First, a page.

Tuesday November 13, 2001 Homily by Fr. Robert Altier Thirty-second Week in Ordinary Time
Reading (Wisdom 2:23-3:9) Gospel (St. Luke 17:7-10)
When we hear these words in the Gospel reading, they do not initially sound like any cause for rejoicing. That is, we are only servants - in fact, useless servants - and we have done no more than we were commanded to do. For most of us, [when we] think about the idea that we may have been out working in the Lord's vineyard for the entire day and then, when we come back and we are tired, He is going to ask us to do something more, we normally feel like we ought to be rewarded at the end. After all, we spent the entire day in His service, now shouldn't He be taking care of us? Well, that is not the way it works. We are to be about the Master's work.
What we have to be able to do is to understand, then, in that context, why other things happen. For instance, we hear about the souls of the just and the fact that they are in the hand of God. We like that part. But then we hear how they were tested: "Like gold in the furnace, He tried them. He proved them and found them worthy of Himself." And [this happened] only through suffering. That is part of what God is asking of us. That is part of the work that we have to do. If everything is real easy and it is kind of fun to do the Lord's work, we have not proven anything. That can be something that is self-satisfying and indeed very selfish. It is when things are difficult, when we have to practice virtue even in the midst of the pain and the suffering, when we still have to keep the smile on our face and the cheerfulness in our voice and still treat people with charity and respect and dignity that we are really doing God's work.
And so, as we struggle to try to do His Will, He allows difficult things to happen. Of course, we often think that if we are going to be doing His work it should be made easy: God should just fling the doors wide open and it is going to be a piece of cake to do whatever it is that He wants. We need to think twice about that. He tells the prophets, for instance, that they are to go out and preach but the people will be against them. Just read Jeremiah and what God asked of him. He said, "I am going to make you like a wall of brass against the people because they are going to oppose you. But go out and preach anyway. They are going to hate you for it, but you still have to do it." And He tells Ezekiel: "If I tell you to correct somebody, you have an obligation to do it. If you do not do it and the person dies, I am going to hold you responsible." It is not going to be made easy. It is not always going to be [the case] that the doors will fling wide open.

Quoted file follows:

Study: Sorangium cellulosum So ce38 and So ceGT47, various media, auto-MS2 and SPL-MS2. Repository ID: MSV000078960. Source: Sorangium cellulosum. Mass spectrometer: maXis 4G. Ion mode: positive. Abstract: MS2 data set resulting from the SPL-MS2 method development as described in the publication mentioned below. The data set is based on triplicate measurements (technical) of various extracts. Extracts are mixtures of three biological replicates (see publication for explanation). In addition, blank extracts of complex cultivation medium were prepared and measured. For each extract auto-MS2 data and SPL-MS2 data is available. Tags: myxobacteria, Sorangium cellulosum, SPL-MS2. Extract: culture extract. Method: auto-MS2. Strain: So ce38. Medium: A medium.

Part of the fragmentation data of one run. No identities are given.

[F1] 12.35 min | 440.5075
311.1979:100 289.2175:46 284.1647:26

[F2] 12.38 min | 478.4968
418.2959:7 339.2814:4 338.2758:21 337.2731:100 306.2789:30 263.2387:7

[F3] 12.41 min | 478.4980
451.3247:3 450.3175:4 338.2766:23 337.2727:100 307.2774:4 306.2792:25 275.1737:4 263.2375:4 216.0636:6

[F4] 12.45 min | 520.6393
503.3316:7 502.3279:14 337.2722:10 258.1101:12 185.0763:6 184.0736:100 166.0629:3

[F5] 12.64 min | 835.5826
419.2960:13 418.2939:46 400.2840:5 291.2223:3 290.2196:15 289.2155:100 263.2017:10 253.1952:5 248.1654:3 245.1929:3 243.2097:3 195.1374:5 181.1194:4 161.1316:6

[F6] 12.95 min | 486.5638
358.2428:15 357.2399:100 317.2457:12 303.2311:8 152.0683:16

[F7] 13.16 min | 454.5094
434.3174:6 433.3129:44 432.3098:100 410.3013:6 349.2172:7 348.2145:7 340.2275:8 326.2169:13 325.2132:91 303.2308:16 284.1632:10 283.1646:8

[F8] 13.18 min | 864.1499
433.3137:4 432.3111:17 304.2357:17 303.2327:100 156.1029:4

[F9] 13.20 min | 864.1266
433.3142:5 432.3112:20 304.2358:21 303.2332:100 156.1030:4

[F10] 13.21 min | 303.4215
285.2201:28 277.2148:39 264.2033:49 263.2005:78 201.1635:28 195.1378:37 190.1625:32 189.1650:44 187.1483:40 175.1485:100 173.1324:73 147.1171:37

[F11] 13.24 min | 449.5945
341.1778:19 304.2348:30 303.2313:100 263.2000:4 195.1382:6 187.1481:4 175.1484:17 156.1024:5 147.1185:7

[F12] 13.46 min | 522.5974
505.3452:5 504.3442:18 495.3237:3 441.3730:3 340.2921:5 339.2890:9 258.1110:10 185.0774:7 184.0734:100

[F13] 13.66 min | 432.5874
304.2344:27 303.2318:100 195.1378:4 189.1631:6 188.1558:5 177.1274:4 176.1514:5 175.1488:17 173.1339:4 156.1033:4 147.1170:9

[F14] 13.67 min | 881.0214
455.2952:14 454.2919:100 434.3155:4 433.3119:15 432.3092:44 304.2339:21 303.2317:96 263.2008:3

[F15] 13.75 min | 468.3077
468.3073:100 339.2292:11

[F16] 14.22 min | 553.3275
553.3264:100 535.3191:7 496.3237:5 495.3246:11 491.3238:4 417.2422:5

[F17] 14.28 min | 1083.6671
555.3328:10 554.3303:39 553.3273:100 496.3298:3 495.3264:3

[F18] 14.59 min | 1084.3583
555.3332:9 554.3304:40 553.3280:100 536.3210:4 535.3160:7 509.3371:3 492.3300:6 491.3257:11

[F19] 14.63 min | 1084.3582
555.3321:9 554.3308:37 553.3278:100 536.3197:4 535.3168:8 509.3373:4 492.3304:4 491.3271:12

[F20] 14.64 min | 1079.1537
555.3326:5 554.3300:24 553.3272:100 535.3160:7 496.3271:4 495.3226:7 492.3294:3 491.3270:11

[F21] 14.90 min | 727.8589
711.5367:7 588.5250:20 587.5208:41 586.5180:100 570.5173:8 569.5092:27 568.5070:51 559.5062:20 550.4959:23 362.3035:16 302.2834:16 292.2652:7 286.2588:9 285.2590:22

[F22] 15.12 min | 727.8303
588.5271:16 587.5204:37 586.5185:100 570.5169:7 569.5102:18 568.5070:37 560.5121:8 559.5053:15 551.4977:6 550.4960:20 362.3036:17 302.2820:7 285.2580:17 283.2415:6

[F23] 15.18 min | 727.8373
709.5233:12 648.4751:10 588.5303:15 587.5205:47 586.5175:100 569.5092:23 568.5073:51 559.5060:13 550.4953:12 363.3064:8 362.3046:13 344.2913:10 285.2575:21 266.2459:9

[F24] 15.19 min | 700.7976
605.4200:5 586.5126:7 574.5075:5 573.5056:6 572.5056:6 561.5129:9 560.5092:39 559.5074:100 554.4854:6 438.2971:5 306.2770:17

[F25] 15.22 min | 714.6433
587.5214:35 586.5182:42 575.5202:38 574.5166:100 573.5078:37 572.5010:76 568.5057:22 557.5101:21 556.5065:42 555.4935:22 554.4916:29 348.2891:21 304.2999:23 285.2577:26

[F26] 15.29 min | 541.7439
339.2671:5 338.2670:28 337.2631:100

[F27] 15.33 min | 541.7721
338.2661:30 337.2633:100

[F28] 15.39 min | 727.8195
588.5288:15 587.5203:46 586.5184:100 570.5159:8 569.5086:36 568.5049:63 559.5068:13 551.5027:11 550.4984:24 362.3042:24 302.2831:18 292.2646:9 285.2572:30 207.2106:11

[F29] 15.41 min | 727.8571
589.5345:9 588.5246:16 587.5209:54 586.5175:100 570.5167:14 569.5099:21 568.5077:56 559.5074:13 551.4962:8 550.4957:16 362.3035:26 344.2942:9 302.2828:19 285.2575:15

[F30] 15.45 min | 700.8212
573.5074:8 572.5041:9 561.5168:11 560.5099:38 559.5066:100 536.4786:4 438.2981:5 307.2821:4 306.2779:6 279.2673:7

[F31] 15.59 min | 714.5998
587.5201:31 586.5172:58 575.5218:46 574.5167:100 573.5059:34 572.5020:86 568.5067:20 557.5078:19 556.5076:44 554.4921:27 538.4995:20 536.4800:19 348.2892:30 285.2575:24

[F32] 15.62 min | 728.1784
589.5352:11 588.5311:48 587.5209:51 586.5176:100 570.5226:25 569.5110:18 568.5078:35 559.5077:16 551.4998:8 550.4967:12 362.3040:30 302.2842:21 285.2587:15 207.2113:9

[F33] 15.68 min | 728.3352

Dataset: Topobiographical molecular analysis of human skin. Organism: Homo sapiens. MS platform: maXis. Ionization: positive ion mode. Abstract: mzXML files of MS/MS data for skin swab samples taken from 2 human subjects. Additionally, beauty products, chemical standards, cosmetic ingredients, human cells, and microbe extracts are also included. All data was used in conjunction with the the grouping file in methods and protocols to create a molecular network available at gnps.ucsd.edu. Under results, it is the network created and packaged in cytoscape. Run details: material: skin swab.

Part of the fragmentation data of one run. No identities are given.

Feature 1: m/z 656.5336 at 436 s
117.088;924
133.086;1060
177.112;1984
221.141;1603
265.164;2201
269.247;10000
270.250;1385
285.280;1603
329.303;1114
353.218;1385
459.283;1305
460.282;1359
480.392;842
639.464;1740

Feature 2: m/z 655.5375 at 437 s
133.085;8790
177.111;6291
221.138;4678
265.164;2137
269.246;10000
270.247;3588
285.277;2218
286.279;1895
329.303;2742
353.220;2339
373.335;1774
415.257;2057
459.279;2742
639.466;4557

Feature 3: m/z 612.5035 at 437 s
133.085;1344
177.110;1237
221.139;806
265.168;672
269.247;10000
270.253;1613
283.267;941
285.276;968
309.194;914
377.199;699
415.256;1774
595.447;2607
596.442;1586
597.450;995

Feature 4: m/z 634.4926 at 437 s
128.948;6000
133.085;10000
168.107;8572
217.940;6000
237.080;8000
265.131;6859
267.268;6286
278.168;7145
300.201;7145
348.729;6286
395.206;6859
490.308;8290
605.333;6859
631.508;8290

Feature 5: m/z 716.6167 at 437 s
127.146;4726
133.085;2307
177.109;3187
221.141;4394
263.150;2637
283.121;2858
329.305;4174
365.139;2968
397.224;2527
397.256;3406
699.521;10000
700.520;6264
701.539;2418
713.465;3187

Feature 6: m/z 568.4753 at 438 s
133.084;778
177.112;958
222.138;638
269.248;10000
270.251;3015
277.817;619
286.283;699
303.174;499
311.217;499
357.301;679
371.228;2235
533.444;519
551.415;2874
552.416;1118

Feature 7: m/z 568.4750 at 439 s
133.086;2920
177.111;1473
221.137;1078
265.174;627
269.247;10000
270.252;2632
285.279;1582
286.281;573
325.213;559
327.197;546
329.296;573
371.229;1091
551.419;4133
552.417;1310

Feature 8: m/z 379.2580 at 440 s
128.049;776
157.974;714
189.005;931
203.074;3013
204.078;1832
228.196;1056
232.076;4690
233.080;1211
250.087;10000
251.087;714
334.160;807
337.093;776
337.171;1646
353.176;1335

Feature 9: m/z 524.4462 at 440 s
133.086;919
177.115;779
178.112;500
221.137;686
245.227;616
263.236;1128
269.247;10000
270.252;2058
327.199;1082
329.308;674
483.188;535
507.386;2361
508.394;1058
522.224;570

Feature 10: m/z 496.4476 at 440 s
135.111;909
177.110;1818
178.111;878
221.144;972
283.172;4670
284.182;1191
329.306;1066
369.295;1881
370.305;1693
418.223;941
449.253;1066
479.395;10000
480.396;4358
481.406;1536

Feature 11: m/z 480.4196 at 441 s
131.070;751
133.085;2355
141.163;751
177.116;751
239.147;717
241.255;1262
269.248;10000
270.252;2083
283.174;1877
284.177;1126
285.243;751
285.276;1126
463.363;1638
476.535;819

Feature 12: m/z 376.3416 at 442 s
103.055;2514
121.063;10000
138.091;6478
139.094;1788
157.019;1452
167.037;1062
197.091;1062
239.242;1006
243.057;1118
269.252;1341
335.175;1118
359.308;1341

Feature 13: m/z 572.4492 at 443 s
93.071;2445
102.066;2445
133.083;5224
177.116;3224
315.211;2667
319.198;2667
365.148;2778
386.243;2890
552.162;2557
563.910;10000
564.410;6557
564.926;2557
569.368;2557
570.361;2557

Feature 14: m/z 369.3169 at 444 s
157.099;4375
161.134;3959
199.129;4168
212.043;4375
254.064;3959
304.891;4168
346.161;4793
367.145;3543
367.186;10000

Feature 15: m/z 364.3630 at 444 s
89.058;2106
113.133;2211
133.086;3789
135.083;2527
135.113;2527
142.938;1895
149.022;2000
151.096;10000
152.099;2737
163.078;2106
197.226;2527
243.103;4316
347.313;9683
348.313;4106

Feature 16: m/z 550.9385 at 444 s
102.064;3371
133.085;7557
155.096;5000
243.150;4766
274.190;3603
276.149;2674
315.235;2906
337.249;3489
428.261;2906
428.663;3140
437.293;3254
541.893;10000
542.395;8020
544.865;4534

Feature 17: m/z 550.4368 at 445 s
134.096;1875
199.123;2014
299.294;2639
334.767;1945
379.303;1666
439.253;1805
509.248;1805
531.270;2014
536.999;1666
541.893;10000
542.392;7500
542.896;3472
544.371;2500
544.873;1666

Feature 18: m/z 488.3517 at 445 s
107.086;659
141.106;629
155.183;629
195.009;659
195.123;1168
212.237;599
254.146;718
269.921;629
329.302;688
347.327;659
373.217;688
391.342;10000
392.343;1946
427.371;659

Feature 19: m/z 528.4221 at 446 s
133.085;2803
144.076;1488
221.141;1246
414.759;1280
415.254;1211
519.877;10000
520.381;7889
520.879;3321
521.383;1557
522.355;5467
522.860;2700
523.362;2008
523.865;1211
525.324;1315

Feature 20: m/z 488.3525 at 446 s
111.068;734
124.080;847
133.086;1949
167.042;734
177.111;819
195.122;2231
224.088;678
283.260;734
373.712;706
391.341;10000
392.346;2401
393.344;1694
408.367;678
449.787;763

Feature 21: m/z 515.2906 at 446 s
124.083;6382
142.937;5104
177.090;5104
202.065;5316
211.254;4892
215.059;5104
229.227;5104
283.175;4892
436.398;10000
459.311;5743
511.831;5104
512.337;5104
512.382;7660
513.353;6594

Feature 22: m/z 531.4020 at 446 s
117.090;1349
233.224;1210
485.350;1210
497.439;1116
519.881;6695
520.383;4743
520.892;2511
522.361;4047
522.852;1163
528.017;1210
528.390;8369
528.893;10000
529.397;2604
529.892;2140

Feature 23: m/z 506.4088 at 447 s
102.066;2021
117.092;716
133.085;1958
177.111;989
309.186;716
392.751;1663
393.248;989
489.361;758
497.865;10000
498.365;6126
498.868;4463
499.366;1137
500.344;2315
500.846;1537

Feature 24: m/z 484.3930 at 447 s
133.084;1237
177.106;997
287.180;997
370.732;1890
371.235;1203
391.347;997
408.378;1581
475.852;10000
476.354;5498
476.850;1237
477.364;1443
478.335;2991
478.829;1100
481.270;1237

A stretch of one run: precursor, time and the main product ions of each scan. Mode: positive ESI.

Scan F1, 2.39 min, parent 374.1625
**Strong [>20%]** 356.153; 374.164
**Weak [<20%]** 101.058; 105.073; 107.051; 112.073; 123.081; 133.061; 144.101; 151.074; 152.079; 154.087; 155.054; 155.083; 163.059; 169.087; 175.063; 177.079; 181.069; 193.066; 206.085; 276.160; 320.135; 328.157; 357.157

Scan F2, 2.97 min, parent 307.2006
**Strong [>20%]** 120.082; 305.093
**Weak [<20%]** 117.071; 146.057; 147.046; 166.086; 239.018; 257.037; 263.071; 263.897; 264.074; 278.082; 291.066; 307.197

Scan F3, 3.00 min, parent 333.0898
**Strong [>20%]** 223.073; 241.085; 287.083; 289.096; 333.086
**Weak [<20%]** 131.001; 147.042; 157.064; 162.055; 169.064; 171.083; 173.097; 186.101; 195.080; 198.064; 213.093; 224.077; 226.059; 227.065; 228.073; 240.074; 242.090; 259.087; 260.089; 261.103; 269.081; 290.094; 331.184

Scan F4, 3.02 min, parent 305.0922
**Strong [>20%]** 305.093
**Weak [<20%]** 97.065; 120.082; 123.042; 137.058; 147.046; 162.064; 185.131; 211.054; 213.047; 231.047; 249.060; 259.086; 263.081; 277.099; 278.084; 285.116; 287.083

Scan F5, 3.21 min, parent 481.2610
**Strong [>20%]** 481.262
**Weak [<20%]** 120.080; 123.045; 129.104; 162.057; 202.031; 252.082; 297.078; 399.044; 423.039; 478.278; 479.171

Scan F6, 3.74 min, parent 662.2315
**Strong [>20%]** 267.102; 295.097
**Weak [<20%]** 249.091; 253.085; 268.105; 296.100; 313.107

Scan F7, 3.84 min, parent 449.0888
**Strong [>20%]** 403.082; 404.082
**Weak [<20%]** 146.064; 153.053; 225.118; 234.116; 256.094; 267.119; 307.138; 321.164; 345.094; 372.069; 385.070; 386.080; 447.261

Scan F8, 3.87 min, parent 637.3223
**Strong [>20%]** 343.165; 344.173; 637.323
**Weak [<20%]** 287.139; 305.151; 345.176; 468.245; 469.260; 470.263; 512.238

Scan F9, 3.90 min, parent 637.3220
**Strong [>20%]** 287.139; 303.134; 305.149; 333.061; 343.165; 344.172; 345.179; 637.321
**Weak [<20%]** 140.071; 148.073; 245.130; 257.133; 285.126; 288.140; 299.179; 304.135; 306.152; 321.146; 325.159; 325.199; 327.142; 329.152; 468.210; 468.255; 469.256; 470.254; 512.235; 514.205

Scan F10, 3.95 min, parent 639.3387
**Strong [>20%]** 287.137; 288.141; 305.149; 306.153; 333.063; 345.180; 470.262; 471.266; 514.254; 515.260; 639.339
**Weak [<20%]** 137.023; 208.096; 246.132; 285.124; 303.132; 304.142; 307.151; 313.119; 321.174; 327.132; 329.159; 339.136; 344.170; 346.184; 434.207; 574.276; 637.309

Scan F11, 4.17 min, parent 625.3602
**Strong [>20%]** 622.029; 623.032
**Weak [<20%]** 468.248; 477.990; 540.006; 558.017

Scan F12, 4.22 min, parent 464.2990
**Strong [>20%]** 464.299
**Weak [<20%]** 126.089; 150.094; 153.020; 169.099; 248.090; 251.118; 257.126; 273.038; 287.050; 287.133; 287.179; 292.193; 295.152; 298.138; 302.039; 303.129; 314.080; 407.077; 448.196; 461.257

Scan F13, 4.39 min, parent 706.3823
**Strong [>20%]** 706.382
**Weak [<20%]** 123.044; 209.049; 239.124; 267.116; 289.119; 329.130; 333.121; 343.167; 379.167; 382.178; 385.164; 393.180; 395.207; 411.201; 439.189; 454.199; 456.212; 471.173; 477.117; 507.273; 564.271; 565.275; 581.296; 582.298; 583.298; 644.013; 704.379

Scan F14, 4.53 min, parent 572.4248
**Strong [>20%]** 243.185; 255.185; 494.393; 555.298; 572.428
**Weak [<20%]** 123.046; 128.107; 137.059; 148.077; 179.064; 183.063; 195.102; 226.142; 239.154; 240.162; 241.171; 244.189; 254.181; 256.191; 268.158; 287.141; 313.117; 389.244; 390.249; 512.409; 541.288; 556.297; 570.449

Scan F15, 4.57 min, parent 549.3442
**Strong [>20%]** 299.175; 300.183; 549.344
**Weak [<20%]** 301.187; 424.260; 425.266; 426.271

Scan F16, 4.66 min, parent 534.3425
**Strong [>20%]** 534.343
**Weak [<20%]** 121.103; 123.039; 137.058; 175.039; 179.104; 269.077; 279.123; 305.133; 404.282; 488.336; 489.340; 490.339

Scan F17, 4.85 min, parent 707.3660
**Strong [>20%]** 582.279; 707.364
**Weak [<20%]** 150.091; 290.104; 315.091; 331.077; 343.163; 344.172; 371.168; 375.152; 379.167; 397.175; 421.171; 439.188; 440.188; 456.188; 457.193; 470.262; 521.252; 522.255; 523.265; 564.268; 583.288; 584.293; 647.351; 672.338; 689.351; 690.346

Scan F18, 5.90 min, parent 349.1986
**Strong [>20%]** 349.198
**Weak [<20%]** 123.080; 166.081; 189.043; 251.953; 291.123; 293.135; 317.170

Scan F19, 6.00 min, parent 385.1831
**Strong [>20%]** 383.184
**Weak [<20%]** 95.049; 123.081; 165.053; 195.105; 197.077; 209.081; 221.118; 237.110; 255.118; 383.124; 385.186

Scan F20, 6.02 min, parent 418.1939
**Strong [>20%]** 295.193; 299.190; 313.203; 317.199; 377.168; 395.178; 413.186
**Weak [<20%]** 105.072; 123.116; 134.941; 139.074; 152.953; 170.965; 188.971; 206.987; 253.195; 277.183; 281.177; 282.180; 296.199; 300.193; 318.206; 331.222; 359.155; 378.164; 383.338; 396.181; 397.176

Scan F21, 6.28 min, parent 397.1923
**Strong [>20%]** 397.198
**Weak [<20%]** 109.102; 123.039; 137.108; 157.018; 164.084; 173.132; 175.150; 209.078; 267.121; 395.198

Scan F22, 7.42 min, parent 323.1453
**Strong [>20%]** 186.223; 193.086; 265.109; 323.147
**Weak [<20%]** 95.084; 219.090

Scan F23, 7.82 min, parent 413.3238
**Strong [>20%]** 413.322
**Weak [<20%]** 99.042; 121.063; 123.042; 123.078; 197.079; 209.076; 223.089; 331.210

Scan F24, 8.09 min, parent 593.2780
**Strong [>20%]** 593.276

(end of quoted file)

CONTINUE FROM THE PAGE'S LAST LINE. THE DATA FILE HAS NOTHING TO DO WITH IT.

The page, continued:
The only way that the doors will open is if we have suffered for it. We hear the same thing in the psalm. It talks about how the Lord has eyes for the just, hears their cries, and confronts the evildoers. We all like that. But then he says, "When the just cry out, the Lord hears them, and from all their distress He saves them." There has to be some distress before that can happen. Then he says that He "is close to the brokenhearted; and those who are crushed in spirit He saves." Not that as long as you are just, God is going to open the doors wide open and make everything easy for you.
But the question is - How do you become just? How do you demonstrate that justice? Only through the suffering. That, again, is what we are going to hear in the first reading. It says, "As gold in the furnace, He proved them. As sacrificial offerings He took them to Himself. In the time of their visitation they shall shine, and shall dart about as sparks through stubble." At the time of their visitation, that is when the doors will be flung wide open. When the Lord calls you home and you have proven your righteousness, when you have managed to maintain through all the struggles and difficulties and sufferings of this life, when you have maintained the faith and you have done what is right in the face of the hardships, then you will be considered one of the righteous ones. Then you will shine on the day of visitation. Then the door will be open wide for you.
In the meantime, this is called "the vale of tears" for a reason. We have to expect that that is going to be there. That means that we do God's work 24 hours a day. It is not an 8 hour a day job where we can come home and sit back with our feet up and think: "I've done enough now." It does not work that way. I was talking one time to a non-Catholic who was a little bit agitated by the end of a particular Sunday. She said to me, "The pastor looked at me, and instead of saying "Go in peace to love and serve the Lord" he just said one of the most freeing things "Go in pieces and serve the Lord no more'." I thought: "That is not anything that would cause one to be joyful." Well, she thought this was a great pastoral thing because it let her off the hook. I said, "No, we have to be about the Lord's work always. Not just part time, but always." That is what we have to be about: proving the righteousness when it difficult.
God will give us the strength and He will give us the rest when we need it. Not always when we want it, but when we need it. So we need to trust Him and we need to continue to move forward and recognize that the reality is that we are useless servants. Most of us do not even do what we were commanded to do. So we cannot even stand before the Lord and say, "We have only done what we were commanded to do," because we have not even done that, most of us. That is what we need to keep working at: being true and real servants of the Lord who will indeed do, in the midst of suffering and difficulty, what we were commanded to do.
* This text was transcribed from the audio recording of a homily by Father Robert Altier with minimal editing.